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Crowns & Bridges

Crowns and bridges are used to restore and enhance teeth that are damaged, or to take the place of missing teeth. A crown, also referred to as a cap, is used to entirely cover a damaged tooth. A crown not only strengthens a tooth, but it can dramatically improve a tooth’s appearance, shape and alignment.

Crowns may be used to:

  • Replace a large filling when there is little tooth structure remaining
  • Protect a weak tooth from fracturing
  • Restore a fractured tooth
  • Attach a bridge
  • Cover a dental implant
  • Cover a discolored or poorly shaped tooth
  • Cover a tooth that has had root canal treatment

A bridge is an ideal method to fill the space created by missing teeth. A bridge is one or more artificial teeth that are cemented into place using the teeth on either side for support, hence the name. This is an option for filling the space created by a missing tooth. A bridge replaces the missing tooth, both functionally and cosmetically. Bridge work is as much an art as it is an exact science. The materials used may be gold alloys, porcelain bonded to metal alloy, or all ceramic material made to match your natural tooth color. The choice of material depends on requirements for strength, wear, and/or aesthetics.

It is important that a missing tooth is replaced as soon as possible for several reasons. If not treated, the teeth surrounding the gap begin to shift inward. Because teeth use their neighbors for support, if one is missing they begin to “fall” and shift into the open spaces. This may worsen the bite due to changes in pressure and can eventually result in problems with the jaw such as TMJ.

Bridges and crowns are made by first taking an impression of your mouth. The impression is sent to a dental lab where your crown or bridge will be custom made to fit your mouth and match your natural tooth color. A temporary crown or bridge will be placed into your mouth until your permanent crown or bridge is made. When the permanent crown or bridge is ready, it will be cemented into place.

Bridges and crowns are very durable and can last a lifetime with extra care and by practicing good oral hygiene.

Dental Implants

A dental implant is an ideal tooth restoration for people who are missing one or more teeth as a result of injury, periodontal disease, or any other reason. A dental implant is a metal post that a periodontist or oral surgeon surgically positions into the jaw. Once in place and bone surrounding the implant has had time to heal, a replacement tooth is attached to the post. While implants are typically more expensive than other methods of tooth replacement, they provide superior benefits. Implants are stronger than natural teeth and generally last 10-20 years. They are also a more favorable approach than bridgework because they do not depend on neighboring teeth for support.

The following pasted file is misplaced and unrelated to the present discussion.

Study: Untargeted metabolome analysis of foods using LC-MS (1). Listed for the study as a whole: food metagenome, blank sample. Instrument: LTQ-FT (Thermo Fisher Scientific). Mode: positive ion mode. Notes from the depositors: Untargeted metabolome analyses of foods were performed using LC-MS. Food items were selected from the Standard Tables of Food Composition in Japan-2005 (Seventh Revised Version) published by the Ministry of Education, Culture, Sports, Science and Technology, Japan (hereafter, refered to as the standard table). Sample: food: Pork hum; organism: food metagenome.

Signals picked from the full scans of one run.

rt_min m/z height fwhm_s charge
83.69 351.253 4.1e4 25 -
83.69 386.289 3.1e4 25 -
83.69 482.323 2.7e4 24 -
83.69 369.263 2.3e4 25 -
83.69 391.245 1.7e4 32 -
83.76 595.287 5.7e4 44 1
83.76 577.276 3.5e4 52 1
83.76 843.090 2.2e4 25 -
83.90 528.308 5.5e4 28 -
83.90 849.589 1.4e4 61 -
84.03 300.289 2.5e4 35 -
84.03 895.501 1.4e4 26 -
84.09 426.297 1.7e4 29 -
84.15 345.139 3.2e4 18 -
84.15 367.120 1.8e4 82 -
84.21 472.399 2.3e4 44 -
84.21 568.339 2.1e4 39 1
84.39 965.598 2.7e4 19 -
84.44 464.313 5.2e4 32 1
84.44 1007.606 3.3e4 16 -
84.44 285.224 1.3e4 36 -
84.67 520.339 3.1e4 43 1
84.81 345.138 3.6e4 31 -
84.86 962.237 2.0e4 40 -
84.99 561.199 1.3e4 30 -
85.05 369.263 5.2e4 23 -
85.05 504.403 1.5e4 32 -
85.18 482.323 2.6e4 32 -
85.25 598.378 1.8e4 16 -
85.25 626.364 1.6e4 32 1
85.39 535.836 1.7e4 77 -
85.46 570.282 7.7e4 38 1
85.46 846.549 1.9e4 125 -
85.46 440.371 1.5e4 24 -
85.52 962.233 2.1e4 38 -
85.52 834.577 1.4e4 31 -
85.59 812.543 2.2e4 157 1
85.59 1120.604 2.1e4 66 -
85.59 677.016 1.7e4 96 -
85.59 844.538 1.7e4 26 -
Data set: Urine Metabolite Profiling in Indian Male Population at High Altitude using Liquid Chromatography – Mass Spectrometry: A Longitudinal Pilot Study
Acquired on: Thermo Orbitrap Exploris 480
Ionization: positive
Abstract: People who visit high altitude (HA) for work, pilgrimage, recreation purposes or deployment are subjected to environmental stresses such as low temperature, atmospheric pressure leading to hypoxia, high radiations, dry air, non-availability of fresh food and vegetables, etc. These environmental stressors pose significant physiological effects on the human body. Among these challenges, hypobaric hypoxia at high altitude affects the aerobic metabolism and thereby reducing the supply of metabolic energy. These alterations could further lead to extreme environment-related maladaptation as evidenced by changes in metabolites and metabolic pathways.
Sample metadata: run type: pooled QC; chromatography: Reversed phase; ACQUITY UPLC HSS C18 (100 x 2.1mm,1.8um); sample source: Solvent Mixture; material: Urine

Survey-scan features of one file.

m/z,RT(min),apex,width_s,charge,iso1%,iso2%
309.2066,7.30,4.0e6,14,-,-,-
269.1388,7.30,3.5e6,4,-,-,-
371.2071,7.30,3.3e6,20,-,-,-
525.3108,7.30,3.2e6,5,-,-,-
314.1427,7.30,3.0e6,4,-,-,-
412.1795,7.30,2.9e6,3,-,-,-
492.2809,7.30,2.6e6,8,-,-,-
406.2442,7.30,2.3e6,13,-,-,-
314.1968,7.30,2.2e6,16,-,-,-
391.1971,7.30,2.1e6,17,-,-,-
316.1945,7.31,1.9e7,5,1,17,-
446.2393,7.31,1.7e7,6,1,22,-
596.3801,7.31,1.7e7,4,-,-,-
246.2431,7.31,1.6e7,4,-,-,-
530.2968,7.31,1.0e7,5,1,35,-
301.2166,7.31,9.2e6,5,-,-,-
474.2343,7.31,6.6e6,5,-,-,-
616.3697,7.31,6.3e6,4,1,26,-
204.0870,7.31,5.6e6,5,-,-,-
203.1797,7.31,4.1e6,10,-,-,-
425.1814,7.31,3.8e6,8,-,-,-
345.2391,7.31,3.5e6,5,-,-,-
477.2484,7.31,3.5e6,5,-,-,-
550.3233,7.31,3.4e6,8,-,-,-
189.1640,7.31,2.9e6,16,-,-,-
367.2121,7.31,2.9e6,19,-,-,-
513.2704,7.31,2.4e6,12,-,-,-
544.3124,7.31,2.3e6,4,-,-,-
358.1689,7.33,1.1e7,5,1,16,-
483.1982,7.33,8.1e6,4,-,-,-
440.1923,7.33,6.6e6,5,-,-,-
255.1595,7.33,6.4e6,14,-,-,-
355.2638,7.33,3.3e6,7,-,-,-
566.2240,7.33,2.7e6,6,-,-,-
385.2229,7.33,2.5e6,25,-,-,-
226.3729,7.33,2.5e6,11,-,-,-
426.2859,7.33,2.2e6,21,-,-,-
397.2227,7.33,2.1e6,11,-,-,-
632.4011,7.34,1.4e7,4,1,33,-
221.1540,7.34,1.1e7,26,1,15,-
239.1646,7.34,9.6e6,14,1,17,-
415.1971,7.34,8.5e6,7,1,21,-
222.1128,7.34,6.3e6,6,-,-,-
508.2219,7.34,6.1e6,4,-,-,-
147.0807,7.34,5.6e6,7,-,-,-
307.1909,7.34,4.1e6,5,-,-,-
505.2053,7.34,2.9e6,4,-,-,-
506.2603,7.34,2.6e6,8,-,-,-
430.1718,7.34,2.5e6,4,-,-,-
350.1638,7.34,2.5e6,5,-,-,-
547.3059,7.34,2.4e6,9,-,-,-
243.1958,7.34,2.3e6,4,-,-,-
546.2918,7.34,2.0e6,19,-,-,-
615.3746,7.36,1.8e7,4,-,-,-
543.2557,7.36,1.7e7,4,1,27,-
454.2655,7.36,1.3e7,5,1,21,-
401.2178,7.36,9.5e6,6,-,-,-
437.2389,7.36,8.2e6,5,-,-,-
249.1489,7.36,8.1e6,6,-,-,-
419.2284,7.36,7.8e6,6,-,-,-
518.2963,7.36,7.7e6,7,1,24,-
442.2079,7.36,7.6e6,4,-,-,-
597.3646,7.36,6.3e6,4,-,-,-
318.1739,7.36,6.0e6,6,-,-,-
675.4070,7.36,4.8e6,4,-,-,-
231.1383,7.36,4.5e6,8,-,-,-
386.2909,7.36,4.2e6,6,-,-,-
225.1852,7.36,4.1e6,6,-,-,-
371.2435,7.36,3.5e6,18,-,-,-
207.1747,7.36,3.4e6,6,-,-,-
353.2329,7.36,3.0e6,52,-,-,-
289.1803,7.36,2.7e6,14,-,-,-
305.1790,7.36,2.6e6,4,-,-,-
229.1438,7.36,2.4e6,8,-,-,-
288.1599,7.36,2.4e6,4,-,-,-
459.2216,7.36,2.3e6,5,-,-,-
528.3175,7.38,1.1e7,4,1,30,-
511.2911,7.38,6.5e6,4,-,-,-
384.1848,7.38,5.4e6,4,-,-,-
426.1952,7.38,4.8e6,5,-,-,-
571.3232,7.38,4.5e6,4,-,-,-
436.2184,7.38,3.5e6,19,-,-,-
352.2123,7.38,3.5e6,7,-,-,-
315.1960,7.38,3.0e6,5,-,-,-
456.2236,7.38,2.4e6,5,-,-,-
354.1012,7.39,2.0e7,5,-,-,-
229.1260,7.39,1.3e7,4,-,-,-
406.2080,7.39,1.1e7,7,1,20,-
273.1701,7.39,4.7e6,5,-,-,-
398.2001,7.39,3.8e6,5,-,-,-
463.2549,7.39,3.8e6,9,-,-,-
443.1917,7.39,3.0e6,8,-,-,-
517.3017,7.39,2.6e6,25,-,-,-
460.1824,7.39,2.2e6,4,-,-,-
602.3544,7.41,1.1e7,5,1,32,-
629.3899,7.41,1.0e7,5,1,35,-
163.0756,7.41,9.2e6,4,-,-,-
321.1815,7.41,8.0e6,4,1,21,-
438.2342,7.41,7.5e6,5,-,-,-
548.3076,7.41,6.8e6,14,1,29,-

To receive implants, you need to have healthy gums and adequate bone to support the implant. You must also be committed to excellent oral hygiene and regular dental visits as these are critical to the long-term success of dental implants.

Dentures

A denture is a removable replacement for missing teeth and surrounding tissues. There are two types of dentures available, including partial and complete dentures. Partial dentures are used when some natural teeth remain, while complete dentures are used to completely replace all teeth. Dentures are made to resemble your natural teeth so there should be no noticeable change to your appearance. In fact, dentures may even improve your smile!

Complete Dentures

This restoration method is used to restore your smile and mouth function if all your teeth have been lost. Complete dentures are custom created to resemble natural teeth and are positioned into a patient’s mouth to take the place of the natural teeth. Complete dentures are removable and may require adjustments in order to create a proper fit with the gums and mouth.

Partial Dentures

A removable partial denture is a device used when one or more natural teeth still remain in the upper or lower jaw. They usually consist of replacement teeth attached to a gum-colored plastic base, which is held in place in the mouth. A fixed partial denture acts the same as a removable denture, but it is cemented into place using the adjacent teeth for support. This fills the space created by missing teeth, as well as creates a support for remaining teeth to prevent shifting.

New dentures may feel awkward or loose for the first few weeks until the muscles of your cheek and tongue learn to keep them in place and you are comfortable eating and speaking. This may require some practice, but soon you will adjust and enjoy the benefits that a full mouth of teeth can provide.

Veneers

Veneers are a dental procedure in which a covering is placed over the outside (visible area) of the tooth. Veneers are usually only done to the part of the teeth that are visible when talking or smiling. The procedure can be direct or indirect.

The direct technique usually involves placing composite resin on the outside of the tooth using bonding. This method is usually referred to as bonding.

The indirect technique usually involves two appointments because the veneers will be fabricated at a dental laboratory. At the first appointment the teeth are prepared, impressions taken, and the teeth are given a temporary covering. In two to three weeks the veneers are back from the laboratory, the temporaries are removed and the veneers are bonded to the teeth. The laboratory fabricated veneers are usually made using porcelain or pressed ceramic, and are very aesthetic.

The advantage of veneers versus crowns is that much less tooth material is removed, and the procedure is generally less uncomfortable. Veneers are recommended for teeth that have large fillings or little tooth structure.